Robert Steinman
E3 2014: Below Preview
What lies in the dungeons below?
06.19.14 - 6:51 PM

Below was easily my game of the show at this year's E3. As many all of our podcast listeners know, I love it when a game backs up and lets me discover all of its mechanics and intricacies on my own. Running around Below, bleeding after a shadowy monster's attack had me panicking in a way few modern titles can create. "You have to use fire to cauterize the wound," Nathan Vella from Capybara Games told me, though this information came just a bit too late for my hero.

Below tasks players with exploring a cave on a faraway island. There really isn't much more to the game in terms of narrative at this point; you just explore and try your best to stay alive and find out more about his mysterious landscape. The sense of scale is what draws you into Below initially. The designers wanted to create single-screen dungeons, making the player extremely small in comparison to most other video game avatars. The cave and dungeons feel huge as a result of this simple choice, which is what attracted me to the title during its Microsoft unveiling last year. There's a real weight to the proceedings when it takes you some time to fully traverse a world, making Below feel like something other than a video game. It's deeply immersive despite the top down view and painterly look.

Combat works as a mix of twin-stick shooter controls and, you guessed it, Dark Souls. You get a sword and shield to start your adventure, and players must point their shield in the direction of oncoming attacks using the right analog stick. It allows for tremendous freedom of movement, and when the stakes are so high, you need to have complete control of your character and confidence in the systems at play. One hit causes your character to bleed out, forcing you to find a fire source and use your heated sword to close the wound. I could feel the adrenaline pumping each time I found a new enemy, but the high risk and reward system worked quite well at drawing me into the experience. There's a great deal of depth in the relatively simple appearance.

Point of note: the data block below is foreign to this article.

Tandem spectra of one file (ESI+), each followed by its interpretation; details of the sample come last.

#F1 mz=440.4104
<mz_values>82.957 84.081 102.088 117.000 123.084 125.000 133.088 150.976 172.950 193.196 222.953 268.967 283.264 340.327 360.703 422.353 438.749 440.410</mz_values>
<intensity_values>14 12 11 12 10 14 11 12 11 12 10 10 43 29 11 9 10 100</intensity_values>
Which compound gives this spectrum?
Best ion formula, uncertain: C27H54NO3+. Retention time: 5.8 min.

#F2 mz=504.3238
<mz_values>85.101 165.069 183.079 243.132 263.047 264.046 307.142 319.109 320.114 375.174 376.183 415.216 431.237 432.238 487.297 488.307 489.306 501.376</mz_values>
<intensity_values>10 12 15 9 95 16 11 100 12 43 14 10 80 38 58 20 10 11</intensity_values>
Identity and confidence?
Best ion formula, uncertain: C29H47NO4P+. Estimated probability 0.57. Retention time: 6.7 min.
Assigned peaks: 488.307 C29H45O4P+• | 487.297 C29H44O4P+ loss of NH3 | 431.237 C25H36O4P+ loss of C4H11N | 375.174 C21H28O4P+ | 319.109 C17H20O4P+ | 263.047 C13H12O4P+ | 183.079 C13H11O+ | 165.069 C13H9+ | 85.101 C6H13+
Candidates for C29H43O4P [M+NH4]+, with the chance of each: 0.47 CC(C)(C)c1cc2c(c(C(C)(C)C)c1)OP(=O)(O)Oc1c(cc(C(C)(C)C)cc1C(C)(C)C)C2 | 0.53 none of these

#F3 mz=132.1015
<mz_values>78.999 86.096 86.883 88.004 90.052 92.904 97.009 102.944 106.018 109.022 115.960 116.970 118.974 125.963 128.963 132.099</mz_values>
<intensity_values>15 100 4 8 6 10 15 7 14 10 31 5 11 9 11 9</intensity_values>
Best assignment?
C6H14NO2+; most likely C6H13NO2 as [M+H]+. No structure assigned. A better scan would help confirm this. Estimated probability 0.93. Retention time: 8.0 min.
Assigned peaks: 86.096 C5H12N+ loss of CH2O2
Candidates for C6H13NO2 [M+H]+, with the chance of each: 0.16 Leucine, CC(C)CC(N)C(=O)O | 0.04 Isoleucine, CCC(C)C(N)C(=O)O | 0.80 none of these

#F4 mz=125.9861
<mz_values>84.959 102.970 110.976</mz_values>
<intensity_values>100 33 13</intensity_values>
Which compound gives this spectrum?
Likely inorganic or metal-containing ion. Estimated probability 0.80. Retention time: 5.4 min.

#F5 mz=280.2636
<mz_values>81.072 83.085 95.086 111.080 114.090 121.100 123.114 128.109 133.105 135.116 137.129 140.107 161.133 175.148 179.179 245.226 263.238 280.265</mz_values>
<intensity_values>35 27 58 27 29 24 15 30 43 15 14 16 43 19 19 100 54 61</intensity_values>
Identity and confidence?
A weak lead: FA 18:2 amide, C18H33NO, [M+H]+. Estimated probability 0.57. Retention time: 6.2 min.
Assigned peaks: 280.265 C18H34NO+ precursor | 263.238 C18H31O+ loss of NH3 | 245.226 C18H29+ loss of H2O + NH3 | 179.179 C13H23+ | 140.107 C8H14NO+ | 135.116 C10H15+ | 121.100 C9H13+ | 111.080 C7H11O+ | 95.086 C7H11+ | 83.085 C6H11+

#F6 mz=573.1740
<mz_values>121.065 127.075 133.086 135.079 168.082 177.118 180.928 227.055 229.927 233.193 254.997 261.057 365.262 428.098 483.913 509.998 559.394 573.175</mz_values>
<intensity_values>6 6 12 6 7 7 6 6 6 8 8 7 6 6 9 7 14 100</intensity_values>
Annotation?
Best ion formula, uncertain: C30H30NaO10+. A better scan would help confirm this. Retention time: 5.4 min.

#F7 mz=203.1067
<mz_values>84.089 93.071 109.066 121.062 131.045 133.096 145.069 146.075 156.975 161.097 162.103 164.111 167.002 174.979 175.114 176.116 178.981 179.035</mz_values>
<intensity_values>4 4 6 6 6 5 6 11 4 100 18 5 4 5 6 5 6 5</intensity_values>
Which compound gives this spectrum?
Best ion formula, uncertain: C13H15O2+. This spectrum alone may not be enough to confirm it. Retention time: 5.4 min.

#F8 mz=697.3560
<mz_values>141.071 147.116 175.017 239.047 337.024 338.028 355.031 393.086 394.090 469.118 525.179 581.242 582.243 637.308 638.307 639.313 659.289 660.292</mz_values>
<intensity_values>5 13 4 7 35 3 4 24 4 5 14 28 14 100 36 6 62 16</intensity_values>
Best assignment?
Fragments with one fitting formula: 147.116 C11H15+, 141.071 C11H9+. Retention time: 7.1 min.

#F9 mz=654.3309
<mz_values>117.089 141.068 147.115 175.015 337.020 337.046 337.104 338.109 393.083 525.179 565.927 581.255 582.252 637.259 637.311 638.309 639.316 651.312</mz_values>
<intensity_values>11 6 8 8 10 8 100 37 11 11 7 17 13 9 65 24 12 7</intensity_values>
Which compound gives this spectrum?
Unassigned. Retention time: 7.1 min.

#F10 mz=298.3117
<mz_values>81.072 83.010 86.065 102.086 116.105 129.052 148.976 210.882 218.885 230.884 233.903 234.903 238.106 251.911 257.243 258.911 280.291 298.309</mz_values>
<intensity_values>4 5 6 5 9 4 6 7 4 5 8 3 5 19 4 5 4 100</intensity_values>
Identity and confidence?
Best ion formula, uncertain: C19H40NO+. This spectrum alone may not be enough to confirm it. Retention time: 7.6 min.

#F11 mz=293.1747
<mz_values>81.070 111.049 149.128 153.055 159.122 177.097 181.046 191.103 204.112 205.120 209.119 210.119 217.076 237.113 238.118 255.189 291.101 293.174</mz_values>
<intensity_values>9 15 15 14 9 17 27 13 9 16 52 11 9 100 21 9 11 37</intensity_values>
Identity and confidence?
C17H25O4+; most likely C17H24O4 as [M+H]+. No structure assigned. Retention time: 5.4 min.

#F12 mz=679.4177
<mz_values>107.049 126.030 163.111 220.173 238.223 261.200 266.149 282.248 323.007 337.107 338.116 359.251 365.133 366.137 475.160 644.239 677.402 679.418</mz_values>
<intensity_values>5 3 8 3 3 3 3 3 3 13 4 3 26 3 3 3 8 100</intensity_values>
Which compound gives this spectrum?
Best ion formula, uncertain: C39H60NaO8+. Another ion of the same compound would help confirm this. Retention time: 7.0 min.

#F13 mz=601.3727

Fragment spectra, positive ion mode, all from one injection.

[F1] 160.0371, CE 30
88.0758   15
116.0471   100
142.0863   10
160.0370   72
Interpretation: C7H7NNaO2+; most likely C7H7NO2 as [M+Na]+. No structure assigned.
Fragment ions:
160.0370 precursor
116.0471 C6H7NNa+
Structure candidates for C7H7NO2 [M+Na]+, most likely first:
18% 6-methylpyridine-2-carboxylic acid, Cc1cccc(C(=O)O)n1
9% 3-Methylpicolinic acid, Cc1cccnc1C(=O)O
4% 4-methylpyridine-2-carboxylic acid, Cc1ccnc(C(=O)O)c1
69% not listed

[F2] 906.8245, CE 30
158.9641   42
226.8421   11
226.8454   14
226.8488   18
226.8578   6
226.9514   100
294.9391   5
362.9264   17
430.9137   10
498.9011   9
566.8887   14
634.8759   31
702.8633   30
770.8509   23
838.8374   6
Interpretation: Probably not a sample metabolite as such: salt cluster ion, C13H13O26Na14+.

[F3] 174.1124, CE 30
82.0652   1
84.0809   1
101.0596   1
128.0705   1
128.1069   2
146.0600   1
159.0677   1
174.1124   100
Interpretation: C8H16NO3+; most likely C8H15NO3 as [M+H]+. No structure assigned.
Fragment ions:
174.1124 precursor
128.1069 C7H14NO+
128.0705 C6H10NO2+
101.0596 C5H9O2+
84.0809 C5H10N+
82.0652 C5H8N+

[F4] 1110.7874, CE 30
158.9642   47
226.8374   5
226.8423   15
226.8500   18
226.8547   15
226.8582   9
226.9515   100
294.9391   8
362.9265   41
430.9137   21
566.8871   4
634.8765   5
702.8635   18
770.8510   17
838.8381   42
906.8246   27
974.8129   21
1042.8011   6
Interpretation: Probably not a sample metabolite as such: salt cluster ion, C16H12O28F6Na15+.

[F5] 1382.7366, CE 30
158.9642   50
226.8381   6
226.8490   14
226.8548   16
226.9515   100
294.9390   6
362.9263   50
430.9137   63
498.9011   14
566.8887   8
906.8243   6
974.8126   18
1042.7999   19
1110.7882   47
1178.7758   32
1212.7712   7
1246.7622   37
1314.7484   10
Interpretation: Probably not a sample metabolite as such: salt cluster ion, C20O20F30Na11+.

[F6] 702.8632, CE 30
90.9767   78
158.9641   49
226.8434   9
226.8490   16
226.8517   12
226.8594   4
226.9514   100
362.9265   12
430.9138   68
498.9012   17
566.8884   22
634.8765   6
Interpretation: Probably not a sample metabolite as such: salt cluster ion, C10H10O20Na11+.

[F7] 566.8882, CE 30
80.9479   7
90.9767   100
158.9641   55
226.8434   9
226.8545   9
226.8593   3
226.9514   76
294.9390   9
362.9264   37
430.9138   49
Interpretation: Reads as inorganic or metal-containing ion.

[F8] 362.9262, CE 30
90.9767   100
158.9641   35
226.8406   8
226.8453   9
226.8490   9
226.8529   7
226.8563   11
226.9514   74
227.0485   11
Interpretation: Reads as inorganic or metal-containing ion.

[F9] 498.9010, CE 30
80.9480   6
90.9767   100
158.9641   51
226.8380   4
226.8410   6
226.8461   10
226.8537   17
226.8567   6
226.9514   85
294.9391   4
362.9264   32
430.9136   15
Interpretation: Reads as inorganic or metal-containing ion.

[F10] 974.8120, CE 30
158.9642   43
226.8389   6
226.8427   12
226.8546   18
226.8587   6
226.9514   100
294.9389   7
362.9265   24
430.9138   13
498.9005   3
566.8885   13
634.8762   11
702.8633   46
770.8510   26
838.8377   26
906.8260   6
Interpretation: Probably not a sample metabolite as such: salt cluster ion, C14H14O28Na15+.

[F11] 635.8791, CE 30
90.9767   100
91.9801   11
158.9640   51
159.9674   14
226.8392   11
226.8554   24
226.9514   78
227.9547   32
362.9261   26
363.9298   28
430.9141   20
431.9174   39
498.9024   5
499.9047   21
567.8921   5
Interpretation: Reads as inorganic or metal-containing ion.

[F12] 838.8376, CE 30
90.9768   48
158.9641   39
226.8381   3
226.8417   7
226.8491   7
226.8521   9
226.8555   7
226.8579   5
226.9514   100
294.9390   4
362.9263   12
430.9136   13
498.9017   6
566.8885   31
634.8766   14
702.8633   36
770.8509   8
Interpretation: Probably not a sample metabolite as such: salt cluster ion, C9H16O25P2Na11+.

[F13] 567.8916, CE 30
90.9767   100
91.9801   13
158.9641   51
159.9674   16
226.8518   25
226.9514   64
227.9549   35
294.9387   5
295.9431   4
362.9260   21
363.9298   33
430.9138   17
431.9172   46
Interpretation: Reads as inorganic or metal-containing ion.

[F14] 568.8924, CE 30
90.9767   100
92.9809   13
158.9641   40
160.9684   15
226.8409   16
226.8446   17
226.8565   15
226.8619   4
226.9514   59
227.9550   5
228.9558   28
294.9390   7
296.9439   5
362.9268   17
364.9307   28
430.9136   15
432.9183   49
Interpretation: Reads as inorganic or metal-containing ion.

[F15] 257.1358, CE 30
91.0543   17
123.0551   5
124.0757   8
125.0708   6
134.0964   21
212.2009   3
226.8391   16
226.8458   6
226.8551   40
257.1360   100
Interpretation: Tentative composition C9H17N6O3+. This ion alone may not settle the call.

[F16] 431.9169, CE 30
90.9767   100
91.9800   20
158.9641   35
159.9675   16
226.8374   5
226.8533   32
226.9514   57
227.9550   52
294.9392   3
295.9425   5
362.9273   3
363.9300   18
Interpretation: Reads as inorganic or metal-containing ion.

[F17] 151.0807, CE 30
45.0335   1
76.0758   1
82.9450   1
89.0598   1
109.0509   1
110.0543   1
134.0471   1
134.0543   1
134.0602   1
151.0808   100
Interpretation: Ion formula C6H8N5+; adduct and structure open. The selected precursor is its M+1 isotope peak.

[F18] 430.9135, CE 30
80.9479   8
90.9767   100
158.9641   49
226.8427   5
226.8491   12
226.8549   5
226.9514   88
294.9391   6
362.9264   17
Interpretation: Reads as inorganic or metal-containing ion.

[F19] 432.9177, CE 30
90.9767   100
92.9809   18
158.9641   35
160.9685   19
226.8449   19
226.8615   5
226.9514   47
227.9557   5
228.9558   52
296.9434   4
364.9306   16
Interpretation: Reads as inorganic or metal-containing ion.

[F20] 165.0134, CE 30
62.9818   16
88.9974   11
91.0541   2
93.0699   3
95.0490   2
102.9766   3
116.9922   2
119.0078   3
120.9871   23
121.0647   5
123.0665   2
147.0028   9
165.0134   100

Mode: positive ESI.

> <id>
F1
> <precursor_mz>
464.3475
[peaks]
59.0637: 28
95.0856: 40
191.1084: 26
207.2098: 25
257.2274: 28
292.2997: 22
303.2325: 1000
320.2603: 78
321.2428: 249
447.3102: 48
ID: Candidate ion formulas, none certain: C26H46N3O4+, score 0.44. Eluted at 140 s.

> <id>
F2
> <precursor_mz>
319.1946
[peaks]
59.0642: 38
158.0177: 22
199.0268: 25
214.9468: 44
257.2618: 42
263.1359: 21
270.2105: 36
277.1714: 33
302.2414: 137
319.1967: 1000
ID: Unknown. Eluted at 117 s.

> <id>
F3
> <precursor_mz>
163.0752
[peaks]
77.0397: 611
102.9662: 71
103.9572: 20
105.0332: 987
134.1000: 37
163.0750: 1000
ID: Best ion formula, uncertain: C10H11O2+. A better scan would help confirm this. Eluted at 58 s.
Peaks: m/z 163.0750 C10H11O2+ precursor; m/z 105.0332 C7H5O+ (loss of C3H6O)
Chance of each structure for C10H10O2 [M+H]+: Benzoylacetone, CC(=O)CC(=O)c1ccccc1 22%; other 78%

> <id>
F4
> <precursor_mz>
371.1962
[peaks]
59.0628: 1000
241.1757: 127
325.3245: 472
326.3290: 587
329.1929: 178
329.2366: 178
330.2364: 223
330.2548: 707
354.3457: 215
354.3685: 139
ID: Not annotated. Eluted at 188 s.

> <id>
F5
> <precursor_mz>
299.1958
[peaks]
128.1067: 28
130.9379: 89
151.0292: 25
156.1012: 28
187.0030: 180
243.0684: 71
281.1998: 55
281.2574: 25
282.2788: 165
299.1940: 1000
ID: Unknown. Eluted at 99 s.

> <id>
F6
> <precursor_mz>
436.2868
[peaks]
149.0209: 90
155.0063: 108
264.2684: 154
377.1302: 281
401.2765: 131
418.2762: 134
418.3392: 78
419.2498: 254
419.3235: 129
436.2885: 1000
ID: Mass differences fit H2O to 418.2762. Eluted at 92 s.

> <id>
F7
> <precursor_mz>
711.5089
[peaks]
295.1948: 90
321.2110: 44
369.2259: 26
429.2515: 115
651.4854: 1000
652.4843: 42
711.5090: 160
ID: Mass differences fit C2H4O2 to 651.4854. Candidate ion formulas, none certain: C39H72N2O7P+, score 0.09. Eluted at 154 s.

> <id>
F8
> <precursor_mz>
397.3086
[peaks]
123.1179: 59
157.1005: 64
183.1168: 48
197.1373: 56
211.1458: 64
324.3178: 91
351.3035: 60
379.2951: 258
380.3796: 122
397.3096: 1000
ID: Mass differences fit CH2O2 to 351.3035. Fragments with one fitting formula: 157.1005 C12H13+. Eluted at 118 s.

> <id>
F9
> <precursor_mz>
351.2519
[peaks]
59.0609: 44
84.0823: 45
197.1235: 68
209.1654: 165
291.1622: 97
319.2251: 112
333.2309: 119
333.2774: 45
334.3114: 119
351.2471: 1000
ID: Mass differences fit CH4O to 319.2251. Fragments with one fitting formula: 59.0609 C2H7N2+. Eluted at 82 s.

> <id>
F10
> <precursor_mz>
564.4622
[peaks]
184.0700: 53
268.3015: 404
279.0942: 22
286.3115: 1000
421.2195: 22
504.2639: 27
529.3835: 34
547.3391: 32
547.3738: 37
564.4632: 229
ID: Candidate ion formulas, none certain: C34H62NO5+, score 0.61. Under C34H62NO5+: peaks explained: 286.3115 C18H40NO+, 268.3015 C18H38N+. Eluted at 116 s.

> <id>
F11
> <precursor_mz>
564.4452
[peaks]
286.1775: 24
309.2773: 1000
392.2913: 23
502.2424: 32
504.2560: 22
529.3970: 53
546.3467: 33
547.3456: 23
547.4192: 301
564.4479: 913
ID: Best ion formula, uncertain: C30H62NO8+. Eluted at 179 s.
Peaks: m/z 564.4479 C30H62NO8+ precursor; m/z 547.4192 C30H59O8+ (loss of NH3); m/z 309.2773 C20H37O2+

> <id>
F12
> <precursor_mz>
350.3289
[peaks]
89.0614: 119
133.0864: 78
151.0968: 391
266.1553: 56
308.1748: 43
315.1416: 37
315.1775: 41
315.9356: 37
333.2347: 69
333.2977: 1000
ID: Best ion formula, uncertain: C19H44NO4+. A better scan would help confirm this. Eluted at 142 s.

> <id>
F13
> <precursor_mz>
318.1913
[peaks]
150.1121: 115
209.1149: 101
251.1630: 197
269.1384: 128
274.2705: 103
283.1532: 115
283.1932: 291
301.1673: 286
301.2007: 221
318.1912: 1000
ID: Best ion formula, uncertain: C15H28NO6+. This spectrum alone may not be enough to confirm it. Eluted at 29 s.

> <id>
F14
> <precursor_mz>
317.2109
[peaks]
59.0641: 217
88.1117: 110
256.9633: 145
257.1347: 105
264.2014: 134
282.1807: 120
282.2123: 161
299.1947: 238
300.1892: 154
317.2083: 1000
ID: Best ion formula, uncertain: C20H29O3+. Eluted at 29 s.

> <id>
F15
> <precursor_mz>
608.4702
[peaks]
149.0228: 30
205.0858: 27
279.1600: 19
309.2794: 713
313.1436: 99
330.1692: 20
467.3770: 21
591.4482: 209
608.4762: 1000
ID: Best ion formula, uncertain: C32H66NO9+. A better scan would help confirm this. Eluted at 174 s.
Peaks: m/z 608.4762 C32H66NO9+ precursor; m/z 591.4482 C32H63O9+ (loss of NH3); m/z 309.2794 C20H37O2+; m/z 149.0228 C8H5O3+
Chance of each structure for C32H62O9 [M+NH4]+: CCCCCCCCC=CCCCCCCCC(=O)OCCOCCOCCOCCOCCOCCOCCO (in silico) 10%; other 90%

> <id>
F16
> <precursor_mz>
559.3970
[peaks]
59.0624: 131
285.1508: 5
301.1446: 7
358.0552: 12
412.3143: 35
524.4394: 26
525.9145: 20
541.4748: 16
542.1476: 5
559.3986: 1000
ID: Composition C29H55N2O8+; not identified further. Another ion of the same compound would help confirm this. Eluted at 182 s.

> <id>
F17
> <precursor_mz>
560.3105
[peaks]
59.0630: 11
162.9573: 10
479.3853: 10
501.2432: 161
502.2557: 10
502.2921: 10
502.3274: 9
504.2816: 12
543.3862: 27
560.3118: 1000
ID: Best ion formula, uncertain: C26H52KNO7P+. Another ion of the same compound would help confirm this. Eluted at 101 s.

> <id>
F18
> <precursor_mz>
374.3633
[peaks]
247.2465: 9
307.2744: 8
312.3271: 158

Below features a crafting system derived from the current influx of rogue-like elements in many of today's indie titles. Picking up various bits of the environment like grass and water will enhance your chances of survival, though I didn't have a lot of time to see it all in full effect. The cave's grass, for example, would stop my character's bleeding for a few precious seconds. I found a bow with ten arrows in the quiver late into my travels, and Nathan tells me you can recover spent ammunition from fallen enemies.

I have so many questions leaving E3 about how deep this particular rabbit hole goes. Will we see bosses? What other types of equipment will players find? Where exactly does the cave finally lead to? This procedurally-generated dungeon crawler also features unique environments, so think of it like an enigmatic journey to key points and places. With both handcrafted and player unique places to explore, Below could be a critical darling whenever we see it finally released. Nathan was unfortunately very coy about a release date, but I will wait patiently for another chance to explore and die in my journey down to whatever lies below.